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Pink Flamingos (The Criterion Collection)
Probably John Waters' most notorious film, 1972's Pink Flamingos stars Divine as herself, hiding out under the pseudonym of Babs Johnson with her egg obsessed mother Edie (Edith Massey), her son Crackers (Danny Mills), and her friend Cotton (Mary Vivian Pearce). Divine has been dubbed the filthiest person alive, and it is a title she wears with pride as she and her 'family' live their life in a trailer in a remote part of Maryland.
When Connie (Mink Stole) and Raymond (David Lochary) Marble hear of Divine's title they set out to prove that they are, in fact, far filthier than she could ever hope to be. They send a woman named Cookie (Cookie Mueller) to infiltrate the Divine camp by sleeping with Crackers (and his chicken in a scene that has to be seen to be believed… unless you're a member of PETA) who returns to them with information on where Divine is hiding out. They send her a boxed turd for her birthday, and the war is on.
When Divine holds a birthday bash with her filthy friends, the Marbles call in the cops who disrupt a man singing ‘Surfing Bird' with his sphincter and end up a cannibal dinner. Divine decides to get revenge on the Marbles and she and Crackers not only lick everything in the Marbles' house but Divine gives her son some oral loving on their couch (in a scene that leaves absolutely nothing to the imagination). Will the Marbles top Divine in the dirtiest people alive department with their baby ring and their masturbatory man servant, or will Divine keep her crown with the help of her screwball family of filth mongers?
The harshest of Waters' work for New Line, Pink Flamingos doesn't so much push the envelope as it does shred the damn thing. Waters' camera captures everything his characters do and just when you expect it to cut, it lingers and lingers and lingers. While the film is at least partially an exercise in 'gross for the sake of gross' there's also a wicked sense of humor behind it all and even, in an extremely twisted sense, some sort of odd family dynamic.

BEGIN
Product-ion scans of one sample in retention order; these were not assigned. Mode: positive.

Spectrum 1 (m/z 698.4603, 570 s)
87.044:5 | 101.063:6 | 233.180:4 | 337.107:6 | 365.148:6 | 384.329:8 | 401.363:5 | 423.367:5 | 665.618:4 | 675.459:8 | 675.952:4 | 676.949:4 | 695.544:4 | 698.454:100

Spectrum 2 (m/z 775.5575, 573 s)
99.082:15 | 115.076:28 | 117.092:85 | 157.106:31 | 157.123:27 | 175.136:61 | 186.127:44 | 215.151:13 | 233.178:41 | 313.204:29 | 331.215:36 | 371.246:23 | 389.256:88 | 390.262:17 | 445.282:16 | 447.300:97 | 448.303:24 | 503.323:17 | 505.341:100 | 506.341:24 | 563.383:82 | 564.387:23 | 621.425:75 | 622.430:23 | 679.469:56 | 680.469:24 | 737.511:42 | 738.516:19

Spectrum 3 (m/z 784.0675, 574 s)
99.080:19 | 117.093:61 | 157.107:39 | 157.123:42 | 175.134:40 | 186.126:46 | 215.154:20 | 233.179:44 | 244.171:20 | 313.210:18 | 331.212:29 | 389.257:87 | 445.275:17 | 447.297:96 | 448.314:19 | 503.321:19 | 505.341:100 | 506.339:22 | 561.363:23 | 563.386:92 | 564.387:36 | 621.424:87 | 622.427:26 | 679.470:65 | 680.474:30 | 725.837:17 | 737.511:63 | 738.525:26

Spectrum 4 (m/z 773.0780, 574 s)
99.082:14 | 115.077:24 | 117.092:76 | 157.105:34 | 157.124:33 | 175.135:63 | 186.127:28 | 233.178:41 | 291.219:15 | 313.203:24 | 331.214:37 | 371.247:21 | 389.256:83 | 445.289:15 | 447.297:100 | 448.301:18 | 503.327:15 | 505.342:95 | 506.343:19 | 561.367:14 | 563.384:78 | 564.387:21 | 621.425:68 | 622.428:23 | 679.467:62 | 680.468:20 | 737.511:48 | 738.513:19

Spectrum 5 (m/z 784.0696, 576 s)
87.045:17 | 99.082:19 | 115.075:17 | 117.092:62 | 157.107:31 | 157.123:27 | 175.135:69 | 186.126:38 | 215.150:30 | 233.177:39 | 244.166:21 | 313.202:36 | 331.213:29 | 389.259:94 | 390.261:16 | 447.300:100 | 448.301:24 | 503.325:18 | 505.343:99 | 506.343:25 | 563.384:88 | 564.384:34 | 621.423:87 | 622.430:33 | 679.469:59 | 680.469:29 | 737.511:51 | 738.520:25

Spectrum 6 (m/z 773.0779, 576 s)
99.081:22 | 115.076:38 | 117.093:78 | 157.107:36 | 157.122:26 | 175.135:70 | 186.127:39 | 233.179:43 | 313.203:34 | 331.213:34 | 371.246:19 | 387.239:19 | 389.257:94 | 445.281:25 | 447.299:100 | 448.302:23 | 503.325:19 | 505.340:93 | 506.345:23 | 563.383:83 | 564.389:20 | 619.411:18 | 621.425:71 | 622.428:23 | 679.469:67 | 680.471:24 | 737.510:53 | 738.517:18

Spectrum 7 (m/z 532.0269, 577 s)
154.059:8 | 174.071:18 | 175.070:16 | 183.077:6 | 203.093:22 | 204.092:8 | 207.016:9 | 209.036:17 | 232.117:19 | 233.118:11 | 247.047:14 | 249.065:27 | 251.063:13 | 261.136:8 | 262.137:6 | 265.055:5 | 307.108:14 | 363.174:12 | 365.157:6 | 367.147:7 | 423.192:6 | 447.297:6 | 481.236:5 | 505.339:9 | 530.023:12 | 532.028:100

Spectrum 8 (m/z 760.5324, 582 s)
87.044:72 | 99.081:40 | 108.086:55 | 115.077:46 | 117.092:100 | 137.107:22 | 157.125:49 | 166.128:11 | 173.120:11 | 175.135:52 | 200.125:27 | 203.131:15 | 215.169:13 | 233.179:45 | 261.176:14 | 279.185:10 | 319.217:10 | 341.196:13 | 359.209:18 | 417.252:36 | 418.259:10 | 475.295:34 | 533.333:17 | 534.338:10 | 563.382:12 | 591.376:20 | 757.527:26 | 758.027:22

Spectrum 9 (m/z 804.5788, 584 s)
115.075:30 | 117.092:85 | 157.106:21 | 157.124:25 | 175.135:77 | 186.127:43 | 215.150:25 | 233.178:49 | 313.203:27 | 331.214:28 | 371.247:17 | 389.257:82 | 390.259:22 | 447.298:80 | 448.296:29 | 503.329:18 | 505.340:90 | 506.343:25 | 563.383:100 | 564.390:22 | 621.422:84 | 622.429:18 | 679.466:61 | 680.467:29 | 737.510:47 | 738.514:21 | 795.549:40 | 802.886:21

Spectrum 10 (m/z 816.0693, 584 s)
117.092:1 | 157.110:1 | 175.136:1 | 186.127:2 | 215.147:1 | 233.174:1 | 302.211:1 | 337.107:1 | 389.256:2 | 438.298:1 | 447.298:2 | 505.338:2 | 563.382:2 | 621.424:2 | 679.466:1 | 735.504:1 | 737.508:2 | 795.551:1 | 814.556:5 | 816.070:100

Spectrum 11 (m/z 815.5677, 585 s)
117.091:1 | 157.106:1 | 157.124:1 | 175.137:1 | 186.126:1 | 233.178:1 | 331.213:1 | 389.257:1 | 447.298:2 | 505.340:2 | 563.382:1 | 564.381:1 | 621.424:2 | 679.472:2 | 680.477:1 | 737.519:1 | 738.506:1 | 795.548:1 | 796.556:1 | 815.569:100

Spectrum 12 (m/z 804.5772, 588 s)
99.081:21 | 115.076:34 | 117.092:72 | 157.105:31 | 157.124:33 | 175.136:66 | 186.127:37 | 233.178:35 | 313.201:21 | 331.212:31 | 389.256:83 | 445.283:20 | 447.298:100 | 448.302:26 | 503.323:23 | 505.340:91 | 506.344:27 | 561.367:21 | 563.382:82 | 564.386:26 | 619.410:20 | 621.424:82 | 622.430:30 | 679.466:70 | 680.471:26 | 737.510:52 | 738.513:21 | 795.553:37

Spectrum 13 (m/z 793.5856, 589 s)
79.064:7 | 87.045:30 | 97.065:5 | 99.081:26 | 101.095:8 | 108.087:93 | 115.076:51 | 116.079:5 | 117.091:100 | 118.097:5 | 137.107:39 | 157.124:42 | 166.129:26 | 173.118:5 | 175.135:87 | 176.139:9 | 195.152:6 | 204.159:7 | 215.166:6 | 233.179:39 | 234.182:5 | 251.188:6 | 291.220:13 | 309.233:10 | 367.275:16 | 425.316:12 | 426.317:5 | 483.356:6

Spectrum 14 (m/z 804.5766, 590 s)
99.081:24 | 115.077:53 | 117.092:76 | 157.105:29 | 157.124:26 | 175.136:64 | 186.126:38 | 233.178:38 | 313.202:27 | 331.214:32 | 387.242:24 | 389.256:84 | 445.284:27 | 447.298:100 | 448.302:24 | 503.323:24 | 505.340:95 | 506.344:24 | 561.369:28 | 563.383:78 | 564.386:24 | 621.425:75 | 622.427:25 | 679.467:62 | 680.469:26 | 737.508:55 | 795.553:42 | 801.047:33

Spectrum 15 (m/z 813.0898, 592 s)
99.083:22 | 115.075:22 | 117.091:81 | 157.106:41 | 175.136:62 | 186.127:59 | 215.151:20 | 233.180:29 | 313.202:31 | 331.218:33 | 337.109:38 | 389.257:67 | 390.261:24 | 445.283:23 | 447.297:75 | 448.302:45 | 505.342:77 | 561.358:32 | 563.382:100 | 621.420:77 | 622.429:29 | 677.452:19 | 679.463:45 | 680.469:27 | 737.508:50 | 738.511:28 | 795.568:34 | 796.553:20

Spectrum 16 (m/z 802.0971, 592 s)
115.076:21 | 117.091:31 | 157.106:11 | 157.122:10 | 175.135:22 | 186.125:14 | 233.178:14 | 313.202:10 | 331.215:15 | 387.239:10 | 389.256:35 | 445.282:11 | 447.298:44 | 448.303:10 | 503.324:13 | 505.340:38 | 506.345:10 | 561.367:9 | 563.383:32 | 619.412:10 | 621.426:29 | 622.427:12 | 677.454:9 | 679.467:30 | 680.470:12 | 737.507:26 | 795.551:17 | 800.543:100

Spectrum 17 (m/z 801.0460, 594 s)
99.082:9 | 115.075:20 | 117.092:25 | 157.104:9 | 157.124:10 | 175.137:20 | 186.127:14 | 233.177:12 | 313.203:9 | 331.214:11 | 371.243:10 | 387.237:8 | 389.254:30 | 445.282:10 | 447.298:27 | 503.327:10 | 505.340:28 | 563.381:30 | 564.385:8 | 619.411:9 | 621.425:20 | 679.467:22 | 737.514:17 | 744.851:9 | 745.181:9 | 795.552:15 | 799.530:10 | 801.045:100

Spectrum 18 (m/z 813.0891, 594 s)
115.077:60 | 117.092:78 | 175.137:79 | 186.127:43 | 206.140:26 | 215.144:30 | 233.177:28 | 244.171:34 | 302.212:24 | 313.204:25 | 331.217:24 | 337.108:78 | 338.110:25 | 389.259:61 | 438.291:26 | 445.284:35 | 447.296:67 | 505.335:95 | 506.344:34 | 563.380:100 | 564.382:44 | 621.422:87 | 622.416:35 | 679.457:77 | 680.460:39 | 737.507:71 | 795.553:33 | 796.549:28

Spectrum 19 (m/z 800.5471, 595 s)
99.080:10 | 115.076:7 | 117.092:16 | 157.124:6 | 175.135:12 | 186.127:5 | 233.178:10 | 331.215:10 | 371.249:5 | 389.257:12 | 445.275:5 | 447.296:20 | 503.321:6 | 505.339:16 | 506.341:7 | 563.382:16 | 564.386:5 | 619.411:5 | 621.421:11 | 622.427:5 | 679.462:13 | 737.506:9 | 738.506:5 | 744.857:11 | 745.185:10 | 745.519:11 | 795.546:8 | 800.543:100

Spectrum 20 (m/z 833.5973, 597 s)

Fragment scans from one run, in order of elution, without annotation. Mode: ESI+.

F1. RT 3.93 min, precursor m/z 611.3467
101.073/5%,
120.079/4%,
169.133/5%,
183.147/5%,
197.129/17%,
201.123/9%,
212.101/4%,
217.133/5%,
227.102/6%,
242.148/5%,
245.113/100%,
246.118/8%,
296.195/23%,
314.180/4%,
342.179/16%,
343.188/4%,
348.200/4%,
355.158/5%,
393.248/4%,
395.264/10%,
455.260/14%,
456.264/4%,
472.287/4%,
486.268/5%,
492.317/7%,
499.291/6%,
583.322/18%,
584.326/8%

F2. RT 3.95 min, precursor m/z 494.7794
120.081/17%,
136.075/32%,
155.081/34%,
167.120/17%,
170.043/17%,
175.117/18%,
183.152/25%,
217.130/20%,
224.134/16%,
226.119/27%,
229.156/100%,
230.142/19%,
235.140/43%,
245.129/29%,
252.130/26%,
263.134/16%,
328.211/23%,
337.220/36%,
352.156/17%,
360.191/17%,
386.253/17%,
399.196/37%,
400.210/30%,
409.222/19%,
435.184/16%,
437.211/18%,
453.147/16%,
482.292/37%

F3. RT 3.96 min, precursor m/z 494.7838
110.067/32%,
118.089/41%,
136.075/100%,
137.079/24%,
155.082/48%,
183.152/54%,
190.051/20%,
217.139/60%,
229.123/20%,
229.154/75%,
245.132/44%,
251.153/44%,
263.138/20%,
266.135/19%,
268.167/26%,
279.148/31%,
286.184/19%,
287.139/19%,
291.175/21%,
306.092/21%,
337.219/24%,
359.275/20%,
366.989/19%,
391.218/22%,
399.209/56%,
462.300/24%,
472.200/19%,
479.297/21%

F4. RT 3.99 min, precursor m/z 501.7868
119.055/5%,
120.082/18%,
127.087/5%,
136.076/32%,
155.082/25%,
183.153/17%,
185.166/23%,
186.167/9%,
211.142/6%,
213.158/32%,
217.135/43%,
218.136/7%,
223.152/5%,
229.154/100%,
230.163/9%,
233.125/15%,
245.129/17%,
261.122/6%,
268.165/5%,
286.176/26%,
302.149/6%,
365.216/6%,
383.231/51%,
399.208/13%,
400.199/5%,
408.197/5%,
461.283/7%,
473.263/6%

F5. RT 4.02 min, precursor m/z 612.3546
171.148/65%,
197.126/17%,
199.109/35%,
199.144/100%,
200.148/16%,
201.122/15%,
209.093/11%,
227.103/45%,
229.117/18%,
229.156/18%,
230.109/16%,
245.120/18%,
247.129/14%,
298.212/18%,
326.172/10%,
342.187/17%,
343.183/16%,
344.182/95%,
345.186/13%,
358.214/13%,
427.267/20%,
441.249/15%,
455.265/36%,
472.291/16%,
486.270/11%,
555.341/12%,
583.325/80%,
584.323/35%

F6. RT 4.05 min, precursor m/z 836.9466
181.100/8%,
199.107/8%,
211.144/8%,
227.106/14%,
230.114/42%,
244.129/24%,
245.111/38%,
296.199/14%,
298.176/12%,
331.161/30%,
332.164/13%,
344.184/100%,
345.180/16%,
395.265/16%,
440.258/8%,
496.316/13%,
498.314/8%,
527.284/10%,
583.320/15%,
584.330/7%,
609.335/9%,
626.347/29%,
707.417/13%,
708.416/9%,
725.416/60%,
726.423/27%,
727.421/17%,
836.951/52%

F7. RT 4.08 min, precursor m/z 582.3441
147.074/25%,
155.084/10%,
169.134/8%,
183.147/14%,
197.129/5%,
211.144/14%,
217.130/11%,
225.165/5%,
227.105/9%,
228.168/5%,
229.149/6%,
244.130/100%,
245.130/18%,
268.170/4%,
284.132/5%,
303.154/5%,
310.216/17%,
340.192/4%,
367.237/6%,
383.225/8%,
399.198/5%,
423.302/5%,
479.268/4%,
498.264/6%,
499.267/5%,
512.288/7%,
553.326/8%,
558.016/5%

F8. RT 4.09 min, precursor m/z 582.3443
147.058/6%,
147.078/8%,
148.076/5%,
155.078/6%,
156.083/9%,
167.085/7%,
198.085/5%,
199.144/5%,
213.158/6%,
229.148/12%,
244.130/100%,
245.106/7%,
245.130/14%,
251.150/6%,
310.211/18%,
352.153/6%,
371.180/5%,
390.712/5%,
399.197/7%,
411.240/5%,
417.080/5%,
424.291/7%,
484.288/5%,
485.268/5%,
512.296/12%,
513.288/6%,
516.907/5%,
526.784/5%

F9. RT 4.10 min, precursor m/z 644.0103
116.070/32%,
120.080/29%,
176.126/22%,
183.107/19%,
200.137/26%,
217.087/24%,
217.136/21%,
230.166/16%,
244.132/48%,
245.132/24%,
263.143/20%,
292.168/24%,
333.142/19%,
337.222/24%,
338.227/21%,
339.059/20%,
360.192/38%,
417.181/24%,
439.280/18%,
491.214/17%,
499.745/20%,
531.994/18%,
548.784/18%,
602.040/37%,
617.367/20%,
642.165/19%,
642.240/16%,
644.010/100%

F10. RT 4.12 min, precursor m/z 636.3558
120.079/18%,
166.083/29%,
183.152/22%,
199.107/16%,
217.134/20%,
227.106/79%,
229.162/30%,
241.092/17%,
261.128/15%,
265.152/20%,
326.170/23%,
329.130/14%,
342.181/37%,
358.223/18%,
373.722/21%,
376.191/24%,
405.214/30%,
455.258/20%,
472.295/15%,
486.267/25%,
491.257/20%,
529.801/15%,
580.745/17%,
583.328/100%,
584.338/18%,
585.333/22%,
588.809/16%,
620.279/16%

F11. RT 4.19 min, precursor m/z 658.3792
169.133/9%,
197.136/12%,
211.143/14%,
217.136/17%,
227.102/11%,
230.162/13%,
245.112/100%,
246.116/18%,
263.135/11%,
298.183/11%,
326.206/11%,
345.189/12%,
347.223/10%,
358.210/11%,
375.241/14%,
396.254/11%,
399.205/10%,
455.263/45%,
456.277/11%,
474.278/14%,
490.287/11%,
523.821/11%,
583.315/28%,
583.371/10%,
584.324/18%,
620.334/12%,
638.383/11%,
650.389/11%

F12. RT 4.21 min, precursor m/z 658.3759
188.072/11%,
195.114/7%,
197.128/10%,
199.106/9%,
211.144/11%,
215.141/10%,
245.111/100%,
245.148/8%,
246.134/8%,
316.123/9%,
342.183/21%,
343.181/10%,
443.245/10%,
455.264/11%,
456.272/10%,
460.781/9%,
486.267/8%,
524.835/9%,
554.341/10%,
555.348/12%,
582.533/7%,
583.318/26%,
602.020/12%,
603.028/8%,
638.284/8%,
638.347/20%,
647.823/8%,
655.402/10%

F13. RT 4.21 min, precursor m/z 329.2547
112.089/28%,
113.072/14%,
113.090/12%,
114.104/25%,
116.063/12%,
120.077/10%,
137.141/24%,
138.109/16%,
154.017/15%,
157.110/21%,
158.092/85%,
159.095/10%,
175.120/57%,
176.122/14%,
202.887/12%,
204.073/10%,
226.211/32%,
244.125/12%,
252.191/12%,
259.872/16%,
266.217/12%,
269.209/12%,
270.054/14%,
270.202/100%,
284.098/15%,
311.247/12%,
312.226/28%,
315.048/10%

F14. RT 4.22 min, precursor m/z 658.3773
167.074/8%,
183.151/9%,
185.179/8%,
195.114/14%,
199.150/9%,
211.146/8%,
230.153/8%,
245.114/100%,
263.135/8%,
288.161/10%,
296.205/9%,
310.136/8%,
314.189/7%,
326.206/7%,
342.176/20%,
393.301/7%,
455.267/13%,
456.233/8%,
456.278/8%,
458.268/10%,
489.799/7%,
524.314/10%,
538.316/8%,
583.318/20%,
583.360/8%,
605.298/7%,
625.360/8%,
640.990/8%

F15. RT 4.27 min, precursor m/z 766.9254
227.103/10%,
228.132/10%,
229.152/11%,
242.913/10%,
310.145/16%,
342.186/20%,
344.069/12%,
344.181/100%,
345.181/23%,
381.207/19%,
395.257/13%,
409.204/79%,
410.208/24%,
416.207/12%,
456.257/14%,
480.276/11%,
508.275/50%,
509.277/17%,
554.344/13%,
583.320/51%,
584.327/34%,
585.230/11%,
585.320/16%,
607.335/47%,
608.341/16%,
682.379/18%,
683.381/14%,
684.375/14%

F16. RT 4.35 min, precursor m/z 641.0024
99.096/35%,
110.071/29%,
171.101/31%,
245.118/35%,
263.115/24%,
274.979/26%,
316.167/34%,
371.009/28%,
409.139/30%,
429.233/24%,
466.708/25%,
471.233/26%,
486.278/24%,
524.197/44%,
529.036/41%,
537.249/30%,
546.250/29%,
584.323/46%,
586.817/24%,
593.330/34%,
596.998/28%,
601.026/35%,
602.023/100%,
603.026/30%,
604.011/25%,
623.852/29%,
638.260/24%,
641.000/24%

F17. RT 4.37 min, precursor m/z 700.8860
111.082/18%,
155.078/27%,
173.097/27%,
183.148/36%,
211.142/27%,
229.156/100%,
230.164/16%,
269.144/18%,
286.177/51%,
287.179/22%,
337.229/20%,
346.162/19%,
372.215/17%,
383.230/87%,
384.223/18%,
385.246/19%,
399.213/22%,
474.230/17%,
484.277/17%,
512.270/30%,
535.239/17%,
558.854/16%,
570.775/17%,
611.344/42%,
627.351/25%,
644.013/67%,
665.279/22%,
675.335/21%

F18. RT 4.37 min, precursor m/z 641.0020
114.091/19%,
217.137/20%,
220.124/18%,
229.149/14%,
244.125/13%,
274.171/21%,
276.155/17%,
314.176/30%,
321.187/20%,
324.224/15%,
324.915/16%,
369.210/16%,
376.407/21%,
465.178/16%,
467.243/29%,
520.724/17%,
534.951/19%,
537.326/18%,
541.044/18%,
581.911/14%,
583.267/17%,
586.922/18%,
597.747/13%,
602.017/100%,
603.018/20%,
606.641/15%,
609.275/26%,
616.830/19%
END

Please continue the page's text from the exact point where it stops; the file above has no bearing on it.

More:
Shot on weekends for next to nothing, Waters' film is a little rough on a technical level. There are a few bad cuts and edits and some of the props and costumes were obviously made on the cheap. However, that doesn't hurt the film in the least. More a psychotic character study than anything else, the film lets Divine strut her stuff and she does so with such bravado and unabashed enthusiasm, particularly during the last scene in the film (quite possibly the most notorious moment of Waters' notorious career), that you can't help but want her to come out on top of it all.
Those familiar with Waters' work will notice not only the cast of regulars he used throughout his early days but also an obligatory Manson reference or two thrown in as well. Waters also handled the narrative duties on the film. Pink Flamingos is a self-proclaimed 'exercise in bad taste' but what an exercise it is, and it still holds the power to shock and amuse a half century after it was made.